I ask you to set aside any surefire prejudices you may THINK you have against mushrooms for a few moments. Mushrooms held many negative connotations in my culinary circle of commonly eaten food for too long in my life. Yes, those soggy, fungi-related, poisonous, rubbery, bland, and a pain in the you-know-what to meticulously pluck off of my otherwise, perfectly decorated pizza. Those things!
But now.... my heart has turned mushy for these fungi-related creatures and I am fascinated by 'em.
So are Germans. I've heard, though can't confirm, that they consume more mushrooms per capita than any other country in the world (their reputation for mushrooms might be similar to the reputation Utahns hold for consuming mucho Jell-O and ice-cream.... can you blame us though?)
The Schwarzwald (Black Forest) is a popular Southern Germany location for mushroom hunting and gathering, the forest providing perfect conditions for all types of wild mushrooms to prosper- some edible, some definitely not edible....Mushroom hunting, in this region specifically, is taking place now and lasts through October! Hooray! Pick some for me, dear Germans!
Well, rewind my life 4 years and you have a socially awkward, frumpy, and still-in-a-zone returned missionary for the LDS church. Only 36 hours had passed when I found myself at top of Big Cottonwood Canyon standing on our cabin's porch and delightedly inhaling the brisk mountain air for the first time in 18 months. In the vast late- summer verdant Brighton forest, waddled two people slowly in and out of pine trees, heads down towards ground, hands behind back, faces concentrated on what looked like a heavy-duty search.
Seeing that they were all over our property aroused some curiosity- my mom cordially inquired their doings and in an adorably, dear-to-my-heart, thick German accent, they replied, "hunting for the mushrooms" (or, "hunteeng for se mushwrooms").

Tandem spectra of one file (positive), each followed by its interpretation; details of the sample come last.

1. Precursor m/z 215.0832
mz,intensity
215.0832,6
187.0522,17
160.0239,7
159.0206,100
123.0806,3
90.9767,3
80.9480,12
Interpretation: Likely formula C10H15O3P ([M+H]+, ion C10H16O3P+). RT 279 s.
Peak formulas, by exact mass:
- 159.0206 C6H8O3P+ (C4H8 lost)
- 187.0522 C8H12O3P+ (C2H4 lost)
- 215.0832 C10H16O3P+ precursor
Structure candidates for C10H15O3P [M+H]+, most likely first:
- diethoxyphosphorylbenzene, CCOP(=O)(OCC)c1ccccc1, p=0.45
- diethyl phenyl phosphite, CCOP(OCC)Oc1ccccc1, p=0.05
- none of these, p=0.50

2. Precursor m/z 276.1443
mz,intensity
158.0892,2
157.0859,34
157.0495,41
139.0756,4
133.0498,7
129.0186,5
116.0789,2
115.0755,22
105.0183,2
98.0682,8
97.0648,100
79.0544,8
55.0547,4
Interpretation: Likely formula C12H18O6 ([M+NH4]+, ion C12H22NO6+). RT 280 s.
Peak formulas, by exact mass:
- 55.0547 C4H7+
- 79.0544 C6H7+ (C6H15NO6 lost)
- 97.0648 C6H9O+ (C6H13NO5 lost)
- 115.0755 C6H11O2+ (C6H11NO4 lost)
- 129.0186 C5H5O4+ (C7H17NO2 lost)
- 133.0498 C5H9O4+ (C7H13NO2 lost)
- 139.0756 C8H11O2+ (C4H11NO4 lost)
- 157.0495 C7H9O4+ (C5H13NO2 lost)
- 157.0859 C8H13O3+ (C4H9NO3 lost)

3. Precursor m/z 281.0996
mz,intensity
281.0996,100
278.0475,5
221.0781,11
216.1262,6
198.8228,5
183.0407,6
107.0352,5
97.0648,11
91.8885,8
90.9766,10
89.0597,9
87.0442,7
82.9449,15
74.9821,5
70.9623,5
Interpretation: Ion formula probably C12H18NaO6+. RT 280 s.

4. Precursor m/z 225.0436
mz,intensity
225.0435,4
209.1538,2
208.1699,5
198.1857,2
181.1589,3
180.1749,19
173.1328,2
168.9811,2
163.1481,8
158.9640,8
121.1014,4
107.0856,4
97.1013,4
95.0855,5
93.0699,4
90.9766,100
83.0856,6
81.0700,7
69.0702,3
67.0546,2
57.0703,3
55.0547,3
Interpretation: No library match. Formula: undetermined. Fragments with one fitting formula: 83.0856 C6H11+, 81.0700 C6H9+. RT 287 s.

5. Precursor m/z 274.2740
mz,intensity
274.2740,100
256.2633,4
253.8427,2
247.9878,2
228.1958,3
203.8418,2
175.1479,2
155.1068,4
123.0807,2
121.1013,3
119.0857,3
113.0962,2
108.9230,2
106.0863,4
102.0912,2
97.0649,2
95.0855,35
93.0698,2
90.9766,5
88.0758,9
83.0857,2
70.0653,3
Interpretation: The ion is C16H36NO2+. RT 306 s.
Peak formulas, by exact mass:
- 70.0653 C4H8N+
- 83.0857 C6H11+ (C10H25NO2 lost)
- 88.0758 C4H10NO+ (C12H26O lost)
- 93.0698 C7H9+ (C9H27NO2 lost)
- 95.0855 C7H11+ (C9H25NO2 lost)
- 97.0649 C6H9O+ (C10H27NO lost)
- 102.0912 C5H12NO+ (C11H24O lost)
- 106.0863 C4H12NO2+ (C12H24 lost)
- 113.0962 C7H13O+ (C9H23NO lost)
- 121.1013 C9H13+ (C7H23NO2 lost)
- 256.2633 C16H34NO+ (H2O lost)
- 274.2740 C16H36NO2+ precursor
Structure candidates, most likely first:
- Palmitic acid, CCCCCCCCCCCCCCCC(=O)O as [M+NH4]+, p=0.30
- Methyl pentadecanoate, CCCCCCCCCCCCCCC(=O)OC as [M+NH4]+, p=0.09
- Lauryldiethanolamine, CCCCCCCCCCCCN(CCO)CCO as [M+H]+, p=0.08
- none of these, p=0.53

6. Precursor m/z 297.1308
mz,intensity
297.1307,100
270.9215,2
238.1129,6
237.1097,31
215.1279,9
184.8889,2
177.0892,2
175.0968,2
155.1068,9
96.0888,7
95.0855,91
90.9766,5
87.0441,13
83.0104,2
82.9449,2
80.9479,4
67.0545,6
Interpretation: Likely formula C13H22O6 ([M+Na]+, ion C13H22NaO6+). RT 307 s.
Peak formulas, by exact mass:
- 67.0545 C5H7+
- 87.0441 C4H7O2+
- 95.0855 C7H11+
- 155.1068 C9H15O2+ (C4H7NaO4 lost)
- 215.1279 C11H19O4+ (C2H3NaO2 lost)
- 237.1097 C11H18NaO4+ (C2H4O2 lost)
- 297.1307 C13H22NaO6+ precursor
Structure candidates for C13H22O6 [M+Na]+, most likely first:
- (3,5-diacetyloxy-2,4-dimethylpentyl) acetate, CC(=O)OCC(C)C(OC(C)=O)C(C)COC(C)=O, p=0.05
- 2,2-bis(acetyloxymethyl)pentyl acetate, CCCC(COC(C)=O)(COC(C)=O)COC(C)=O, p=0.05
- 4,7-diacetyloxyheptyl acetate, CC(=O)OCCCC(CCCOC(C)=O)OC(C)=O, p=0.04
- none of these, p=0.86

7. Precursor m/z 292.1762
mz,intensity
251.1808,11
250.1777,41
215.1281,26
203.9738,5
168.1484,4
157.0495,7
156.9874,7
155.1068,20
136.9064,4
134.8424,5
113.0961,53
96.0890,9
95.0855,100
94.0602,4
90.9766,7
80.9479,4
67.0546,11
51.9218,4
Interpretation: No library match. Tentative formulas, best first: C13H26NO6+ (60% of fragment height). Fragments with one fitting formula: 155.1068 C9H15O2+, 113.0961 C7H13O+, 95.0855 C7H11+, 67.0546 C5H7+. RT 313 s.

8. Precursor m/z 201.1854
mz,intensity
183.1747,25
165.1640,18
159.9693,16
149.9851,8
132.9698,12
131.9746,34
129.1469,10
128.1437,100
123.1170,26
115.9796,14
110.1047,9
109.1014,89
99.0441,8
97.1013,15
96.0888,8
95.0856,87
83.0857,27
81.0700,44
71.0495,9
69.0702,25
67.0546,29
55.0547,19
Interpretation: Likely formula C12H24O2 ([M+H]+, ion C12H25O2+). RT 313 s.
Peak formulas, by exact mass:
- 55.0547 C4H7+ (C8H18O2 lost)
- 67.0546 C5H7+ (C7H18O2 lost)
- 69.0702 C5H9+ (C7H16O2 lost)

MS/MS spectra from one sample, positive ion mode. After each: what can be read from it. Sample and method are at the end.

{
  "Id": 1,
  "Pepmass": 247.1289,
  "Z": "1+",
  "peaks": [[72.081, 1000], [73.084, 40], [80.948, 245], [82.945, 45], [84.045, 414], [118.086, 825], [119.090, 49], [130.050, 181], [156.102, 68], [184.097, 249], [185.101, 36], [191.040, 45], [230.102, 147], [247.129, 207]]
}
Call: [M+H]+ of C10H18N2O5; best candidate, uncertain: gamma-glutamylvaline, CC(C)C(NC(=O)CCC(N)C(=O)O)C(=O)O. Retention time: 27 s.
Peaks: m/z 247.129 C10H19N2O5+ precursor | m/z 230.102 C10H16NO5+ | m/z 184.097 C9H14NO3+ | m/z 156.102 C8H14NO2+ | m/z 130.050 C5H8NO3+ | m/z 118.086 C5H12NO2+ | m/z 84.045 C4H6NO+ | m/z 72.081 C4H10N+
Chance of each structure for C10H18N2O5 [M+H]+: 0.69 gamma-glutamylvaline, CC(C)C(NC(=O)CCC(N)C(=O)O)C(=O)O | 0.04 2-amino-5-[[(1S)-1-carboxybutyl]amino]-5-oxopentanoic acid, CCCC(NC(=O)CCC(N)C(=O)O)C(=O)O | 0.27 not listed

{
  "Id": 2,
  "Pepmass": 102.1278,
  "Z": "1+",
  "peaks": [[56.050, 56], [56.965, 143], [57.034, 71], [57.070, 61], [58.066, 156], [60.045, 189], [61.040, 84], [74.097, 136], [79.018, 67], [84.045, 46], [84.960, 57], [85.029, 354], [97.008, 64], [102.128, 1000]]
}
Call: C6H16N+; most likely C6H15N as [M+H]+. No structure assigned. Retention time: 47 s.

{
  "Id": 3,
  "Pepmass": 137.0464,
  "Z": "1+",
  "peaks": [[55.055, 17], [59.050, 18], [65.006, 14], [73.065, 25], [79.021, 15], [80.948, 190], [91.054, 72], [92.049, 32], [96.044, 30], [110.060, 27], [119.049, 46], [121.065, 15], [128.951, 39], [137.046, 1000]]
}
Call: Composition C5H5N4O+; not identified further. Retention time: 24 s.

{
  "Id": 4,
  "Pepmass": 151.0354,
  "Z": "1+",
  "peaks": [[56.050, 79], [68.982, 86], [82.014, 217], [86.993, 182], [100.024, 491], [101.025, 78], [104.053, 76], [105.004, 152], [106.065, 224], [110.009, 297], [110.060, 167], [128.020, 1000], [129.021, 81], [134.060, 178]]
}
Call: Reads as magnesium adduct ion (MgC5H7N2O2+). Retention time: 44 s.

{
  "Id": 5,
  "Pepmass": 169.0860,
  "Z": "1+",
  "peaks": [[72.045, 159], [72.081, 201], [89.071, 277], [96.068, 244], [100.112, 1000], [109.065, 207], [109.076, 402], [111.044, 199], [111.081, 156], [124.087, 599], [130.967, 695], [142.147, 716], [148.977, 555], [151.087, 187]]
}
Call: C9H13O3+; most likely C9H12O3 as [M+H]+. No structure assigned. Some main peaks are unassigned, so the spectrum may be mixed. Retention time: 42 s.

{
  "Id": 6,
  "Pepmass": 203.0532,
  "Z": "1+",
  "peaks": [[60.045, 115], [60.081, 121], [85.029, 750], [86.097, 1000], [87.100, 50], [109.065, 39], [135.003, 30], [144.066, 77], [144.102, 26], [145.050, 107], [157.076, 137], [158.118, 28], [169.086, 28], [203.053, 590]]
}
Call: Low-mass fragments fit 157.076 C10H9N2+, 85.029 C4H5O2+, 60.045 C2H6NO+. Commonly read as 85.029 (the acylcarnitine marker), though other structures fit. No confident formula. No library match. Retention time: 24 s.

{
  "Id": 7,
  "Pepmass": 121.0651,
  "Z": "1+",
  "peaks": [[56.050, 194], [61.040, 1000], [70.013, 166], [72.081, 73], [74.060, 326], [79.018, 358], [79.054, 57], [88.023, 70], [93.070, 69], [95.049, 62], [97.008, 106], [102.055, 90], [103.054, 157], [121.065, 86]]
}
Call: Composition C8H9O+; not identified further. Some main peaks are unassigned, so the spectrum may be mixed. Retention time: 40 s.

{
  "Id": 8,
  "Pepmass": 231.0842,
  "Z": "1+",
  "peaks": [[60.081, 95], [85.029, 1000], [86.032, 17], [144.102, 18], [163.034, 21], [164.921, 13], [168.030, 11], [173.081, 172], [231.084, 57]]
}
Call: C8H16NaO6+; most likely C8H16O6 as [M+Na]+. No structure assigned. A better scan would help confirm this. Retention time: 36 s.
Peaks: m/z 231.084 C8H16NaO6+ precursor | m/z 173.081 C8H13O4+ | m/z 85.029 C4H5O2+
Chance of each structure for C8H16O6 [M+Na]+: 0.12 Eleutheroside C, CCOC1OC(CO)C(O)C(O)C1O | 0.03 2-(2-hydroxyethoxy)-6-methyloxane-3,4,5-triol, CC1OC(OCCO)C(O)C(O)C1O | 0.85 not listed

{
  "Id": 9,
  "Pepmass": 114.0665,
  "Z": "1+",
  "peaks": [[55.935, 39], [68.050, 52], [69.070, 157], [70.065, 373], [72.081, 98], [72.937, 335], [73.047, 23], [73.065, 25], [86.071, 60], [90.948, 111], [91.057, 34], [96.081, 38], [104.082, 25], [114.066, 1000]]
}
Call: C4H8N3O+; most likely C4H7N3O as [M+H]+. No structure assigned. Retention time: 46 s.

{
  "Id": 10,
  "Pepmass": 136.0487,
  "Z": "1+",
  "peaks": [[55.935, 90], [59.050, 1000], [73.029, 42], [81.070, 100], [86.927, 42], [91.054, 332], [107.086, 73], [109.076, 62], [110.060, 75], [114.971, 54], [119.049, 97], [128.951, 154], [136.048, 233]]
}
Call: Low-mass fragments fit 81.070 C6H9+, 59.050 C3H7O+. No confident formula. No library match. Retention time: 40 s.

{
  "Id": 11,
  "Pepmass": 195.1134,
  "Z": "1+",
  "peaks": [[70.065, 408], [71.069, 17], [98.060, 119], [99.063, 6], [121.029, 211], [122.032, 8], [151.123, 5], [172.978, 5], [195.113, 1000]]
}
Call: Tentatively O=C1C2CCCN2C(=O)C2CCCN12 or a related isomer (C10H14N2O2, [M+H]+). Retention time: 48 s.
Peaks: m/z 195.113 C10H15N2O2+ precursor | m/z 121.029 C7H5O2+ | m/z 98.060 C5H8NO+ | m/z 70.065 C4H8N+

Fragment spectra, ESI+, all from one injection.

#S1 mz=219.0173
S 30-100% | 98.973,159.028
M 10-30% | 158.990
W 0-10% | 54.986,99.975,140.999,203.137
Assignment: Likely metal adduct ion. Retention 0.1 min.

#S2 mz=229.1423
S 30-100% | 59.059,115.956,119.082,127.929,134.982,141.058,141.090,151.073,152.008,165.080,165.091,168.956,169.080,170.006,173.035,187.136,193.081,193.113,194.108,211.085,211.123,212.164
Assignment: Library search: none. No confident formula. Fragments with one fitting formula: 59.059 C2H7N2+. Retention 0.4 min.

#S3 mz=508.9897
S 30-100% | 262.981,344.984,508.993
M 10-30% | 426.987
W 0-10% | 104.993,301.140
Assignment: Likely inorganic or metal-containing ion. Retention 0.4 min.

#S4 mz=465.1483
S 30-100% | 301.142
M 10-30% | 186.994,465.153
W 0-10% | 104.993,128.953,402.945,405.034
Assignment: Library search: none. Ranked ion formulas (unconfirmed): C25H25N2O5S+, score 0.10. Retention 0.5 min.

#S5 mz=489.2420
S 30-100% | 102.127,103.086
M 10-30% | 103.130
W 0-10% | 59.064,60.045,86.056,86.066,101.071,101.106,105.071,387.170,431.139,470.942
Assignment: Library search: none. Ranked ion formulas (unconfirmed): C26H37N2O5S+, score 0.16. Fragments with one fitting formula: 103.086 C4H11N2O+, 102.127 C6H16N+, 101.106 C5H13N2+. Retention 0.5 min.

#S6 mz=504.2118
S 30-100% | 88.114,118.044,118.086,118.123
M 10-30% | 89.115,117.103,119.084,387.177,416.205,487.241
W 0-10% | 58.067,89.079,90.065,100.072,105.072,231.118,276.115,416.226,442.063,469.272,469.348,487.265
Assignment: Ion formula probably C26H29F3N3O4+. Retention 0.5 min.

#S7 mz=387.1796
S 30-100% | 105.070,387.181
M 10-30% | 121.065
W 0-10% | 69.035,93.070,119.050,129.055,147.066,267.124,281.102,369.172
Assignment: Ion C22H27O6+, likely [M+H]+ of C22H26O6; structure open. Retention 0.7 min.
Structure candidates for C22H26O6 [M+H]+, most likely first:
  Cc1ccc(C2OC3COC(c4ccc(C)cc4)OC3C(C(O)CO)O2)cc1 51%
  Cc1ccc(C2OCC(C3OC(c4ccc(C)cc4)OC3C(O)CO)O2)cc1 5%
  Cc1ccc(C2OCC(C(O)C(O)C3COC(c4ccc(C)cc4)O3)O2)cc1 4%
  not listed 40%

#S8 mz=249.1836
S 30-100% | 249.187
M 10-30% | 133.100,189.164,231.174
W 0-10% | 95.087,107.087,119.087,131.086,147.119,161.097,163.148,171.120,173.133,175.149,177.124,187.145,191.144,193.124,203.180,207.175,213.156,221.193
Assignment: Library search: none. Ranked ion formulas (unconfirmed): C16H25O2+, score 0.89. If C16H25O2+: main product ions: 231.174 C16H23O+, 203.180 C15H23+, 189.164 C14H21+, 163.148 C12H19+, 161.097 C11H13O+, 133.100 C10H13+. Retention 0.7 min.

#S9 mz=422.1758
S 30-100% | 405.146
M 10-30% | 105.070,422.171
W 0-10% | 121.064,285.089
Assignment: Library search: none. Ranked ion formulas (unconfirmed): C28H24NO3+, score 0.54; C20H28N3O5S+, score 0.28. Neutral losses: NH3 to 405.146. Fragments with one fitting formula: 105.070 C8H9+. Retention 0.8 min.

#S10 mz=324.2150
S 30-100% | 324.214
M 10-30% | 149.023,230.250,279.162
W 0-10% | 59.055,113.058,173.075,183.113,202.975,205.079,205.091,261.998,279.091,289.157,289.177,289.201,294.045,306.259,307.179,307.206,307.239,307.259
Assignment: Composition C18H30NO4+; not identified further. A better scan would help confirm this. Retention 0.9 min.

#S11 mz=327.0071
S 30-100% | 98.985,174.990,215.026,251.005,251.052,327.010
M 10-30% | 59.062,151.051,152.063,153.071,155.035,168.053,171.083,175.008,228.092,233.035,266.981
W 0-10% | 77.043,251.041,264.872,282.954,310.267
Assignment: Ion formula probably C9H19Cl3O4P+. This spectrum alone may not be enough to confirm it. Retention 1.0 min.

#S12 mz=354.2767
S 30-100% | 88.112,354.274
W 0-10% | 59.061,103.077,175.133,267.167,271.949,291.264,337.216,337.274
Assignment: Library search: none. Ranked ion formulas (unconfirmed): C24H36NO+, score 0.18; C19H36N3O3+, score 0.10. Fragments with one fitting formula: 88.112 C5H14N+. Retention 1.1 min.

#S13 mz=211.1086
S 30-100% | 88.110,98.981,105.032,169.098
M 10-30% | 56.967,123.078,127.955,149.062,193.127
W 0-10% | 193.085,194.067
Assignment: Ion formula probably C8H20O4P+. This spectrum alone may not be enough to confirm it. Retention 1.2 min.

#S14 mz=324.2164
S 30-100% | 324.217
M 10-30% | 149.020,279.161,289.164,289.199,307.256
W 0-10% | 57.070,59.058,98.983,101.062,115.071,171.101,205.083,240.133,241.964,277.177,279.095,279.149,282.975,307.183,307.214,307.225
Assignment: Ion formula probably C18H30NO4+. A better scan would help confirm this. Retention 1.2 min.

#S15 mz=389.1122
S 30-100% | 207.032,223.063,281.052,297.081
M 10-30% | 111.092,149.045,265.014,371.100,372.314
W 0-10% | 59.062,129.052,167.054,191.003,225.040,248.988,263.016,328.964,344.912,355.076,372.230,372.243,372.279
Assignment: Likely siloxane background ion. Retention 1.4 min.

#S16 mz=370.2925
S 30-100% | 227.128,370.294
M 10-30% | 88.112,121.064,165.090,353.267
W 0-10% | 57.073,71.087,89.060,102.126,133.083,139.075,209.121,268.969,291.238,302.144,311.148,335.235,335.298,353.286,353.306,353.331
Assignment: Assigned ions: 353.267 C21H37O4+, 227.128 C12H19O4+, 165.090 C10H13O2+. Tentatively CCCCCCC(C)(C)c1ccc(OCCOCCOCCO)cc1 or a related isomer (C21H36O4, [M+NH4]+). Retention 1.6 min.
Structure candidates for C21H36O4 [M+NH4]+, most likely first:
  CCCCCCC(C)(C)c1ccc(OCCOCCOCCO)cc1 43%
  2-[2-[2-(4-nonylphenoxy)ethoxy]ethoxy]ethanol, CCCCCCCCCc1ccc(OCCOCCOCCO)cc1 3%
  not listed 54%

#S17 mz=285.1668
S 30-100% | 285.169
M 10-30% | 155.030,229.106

At last! After 18 months as a missionary in Berlin and hearing tale after tale about the wonderful hobby of pilz jagen (mushroom hunting), I witness it firsthand in the very place I like to call home! What this couple found as far as wild mushrooms go, I don't think they found many, even though they assured us that indeed, a bounty of wild mushrooms exist in our cabin neighborhood....(4 years later and I have yet to find any fungi farms in our cabin forest). Oh well.
Also in the last few years has been an enormous "outbreak" of the availability of mushrooms. crimini, Oyster, shiitake, white button, portabella, porcini, Trumpet, etc are nearly in every major grocery store at our pleasure and use. Am I going to make a point here? Yes, and that is, all these things have lit a sparkle of interest in trying out new mushrooms. I know crimini isn't terribly outrageous, but they are affordable. And with Autumn here (yes!!!!), they pair quite nicely with fontina cheese and sage.
Here's to the first day of OCTOBER!! WHOOP!
*Warning: I can't quite recall all the measurements with precision, but you can play around with things, adding more or subtracting any ingredient, etc.
Penne with Fontina, Sage, and Crimini Mushroom
1 cup **cremini mushrooms, washed well and sliced (stems cut off)
2 tsp butter
1 clove garlic, minced
1/2 cup Spanish onion, diced (or any yellow onion)
1/2-1 cup fontina cheese, shredded
Fresh sage, chopped
1/2 cup half and half
Salt and pepper
1/3 lb whole wheat penne pasta, cooked al dente
In a large skillet over medium high heat, let butter melt and add mushrooms, onion, and garlic, stirring constantly. Meanwhile, heat up a large pot of water, add pasta and cook al dente.
When veggies are nice and tender, add half & half, fontina cheese, one ladle's full of water, seasonings, and fresh sage. Cook over high heat, stirring all the while, until the sauce comes together. Pour over pasta and serve hot.
** Nerdy note: Crimini mushrooms are similar in texture and shape to a normal button mushroom but provide a greater earthy, meaty flavor. Should you decide to use button mushrooms, the flavor will be less exciting.